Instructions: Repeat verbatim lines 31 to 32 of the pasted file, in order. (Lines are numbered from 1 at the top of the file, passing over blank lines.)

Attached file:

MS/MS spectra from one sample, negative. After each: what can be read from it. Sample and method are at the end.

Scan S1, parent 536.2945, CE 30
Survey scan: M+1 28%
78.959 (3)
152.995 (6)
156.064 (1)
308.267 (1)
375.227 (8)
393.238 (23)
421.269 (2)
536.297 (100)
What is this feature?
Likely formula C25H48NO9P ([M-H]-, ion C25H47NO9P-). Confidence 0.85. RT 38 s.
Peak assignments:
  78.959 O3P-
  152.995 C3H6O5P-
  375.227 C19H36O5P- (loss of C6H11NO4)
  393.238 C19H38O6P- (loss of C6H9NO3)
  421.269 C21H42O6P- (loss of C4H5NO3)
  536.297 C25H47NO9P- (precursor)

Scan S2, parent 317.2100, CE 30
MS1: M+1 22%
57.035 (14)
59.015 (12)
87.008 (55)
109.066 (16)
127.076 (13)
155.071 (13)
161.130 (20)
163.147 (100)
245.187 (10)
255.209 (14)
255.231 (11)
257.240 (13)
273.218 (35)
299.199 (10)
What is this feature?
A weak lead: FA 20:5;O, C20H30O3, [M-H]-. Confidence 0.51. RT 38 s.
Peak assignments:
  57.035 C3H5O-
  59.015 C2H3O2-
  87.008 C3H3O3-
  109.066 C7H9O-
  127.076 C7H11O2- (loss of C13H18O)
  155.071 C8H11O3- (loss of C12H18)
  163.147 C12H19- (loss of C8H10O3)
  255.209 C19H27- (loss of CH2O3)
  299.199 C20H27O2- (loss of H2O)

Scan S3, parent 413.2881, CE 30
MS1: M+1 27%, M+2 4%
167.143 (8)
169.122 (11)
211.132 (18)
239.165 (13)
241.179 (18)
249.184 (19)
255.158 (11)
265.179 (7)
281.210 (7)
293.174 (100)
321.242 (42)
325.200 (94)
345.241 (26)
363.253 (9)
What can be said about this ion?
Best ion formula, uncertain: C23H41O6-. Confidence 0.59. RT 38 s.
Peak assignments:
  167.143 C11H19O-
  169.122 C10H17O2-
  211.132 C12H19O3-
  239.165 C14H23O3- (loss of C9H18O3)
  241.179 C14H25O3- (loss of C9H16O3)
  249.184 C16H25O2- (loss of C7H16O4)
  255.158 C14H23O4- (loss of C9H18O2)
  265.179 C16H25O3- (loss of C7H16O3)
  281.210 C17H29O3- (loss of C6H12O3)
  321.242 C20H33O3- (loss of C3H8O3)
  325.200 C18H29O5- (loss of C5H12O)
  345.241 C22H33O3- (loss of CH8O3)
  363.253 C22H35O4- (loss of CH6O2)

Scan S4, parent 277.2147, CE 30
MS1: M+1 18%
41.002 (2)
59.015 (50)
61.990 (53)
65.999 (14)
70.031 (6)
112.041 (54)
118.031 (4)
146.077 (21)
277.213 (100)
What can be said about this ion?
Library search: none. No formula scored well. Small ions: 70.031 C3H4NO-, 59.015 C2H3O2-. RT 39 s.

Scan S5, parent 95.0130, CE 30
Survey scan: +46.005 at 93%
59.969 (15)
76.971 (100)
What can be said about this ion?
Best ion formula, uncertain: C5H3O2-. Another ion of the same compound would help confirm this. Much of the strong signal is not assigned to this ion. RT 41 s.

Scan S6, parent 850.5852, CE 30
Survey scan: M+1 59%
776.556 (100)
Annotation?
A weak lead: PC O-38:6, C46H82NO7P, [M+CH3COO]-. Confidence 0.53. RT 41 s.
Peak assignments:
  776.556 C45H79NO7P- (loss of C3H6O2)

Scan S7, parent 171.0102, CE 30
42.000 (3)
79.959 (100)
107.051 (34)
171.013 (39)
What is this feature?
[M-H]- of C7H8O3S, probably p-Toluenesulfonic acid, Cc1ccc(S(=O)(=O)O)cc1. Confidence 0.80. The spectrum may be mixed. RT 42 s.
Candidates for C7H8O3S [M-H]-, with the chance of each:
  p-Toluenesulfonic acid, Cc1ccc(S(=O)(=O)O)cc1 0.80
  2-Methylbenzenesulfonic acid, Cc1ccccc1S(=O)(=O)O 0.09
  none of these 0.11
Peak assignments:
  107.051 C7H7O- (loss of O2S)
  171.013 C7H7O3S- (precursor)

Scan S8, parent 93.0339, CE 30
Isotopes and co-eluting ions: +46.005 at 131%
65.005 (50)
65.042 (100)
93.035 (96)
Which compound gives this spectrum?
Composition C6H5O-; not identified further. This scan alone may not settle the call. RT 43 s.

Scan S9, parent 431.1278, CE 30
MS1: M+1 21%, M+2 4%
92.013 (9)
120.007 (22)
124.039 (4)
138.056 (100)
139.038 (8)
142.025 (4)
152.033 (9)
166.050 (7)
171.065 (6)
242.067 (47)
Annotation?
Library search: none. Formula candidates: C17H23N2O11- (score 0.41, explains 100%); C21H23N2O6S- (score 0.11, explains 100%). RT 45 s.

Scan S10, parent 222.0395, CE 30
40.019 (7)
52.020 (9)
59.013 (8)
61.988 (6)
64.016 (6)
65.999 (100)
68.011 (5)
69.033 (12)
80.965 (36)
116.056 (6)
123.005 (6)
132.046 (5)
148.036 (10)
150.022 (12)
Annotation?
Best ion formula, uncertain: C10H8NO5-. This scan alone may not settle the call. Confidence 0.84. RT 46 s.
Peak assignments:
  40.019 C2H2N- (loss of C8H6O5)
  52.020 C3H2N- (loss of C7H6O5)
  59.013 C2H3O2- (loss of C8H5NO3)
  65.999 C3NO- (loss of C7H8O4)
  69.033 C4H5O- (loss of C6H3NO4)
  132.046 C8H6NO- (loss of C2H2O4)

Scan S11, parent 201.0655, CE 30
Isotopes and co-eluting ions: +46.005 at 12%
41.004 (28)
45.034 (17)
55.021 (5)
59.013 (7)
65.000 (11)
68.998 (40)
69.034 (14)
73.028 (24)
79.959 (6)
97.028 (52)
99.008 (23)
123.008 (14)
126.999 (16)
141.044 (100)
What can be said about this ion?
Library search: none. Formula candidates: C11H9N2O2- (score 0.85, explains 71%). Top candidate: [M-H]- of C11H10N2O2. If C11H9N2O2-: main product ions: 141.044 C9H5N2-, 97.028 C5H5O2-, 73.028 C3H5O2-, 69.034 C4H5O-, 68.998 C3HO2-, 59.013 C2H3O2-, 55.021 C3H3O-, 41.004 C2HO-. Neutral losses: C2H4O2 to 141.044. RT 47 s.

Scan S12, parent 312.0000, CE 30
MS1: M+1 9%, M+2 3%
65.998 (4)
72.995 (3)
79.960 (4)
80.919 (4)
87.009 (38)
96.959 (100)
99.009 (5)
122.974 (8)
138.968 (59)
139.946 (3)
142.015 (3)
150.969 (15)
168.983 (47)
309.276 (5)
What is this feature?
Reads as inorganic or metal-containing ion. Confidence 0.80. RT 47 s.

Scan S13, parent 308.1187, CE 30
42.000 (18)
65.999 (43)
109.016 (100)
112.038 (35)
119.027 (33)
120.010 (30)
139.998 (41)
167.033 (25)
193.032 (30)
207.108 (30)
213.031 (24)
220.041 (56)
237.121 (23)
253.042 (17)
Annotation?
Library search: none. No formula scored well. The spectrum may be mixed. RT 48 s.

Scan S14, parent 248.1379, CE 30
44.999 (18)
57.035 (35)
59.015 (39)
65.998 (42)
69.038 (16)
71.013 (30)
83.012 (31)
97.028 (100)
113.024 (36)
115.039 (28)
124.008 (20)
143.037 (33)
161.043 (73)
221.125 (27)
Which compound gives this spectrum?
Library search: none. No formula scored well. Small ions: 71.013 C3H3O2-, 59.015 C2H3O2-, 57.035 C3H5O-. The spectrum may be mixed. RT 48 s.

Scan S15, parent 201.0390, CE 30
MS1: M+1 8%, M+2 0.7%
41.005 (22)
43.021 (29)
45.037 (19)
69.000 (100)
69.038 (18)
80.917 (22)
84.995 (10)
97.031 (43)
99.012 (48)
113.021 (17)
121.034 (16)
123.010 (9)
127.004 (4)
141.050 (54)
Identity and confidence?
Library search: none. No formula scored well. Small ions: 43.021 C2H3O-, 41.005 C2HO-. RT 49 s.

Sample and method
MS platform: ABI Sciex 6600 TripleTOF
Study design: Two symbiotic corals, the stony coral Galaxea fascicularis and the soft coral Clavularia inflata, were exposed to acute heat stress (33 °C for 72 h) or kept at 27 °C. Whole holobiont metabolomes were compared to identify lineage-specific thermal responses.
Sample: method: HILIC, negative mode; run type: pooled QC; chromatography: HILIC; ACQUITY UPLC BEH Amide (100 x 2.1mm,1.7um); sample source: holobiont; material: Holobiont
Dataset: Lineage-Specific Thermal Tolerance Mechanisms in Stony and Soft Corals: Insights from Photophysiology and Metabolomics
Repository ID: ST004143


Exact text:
245.187 (10)
255.209 (14)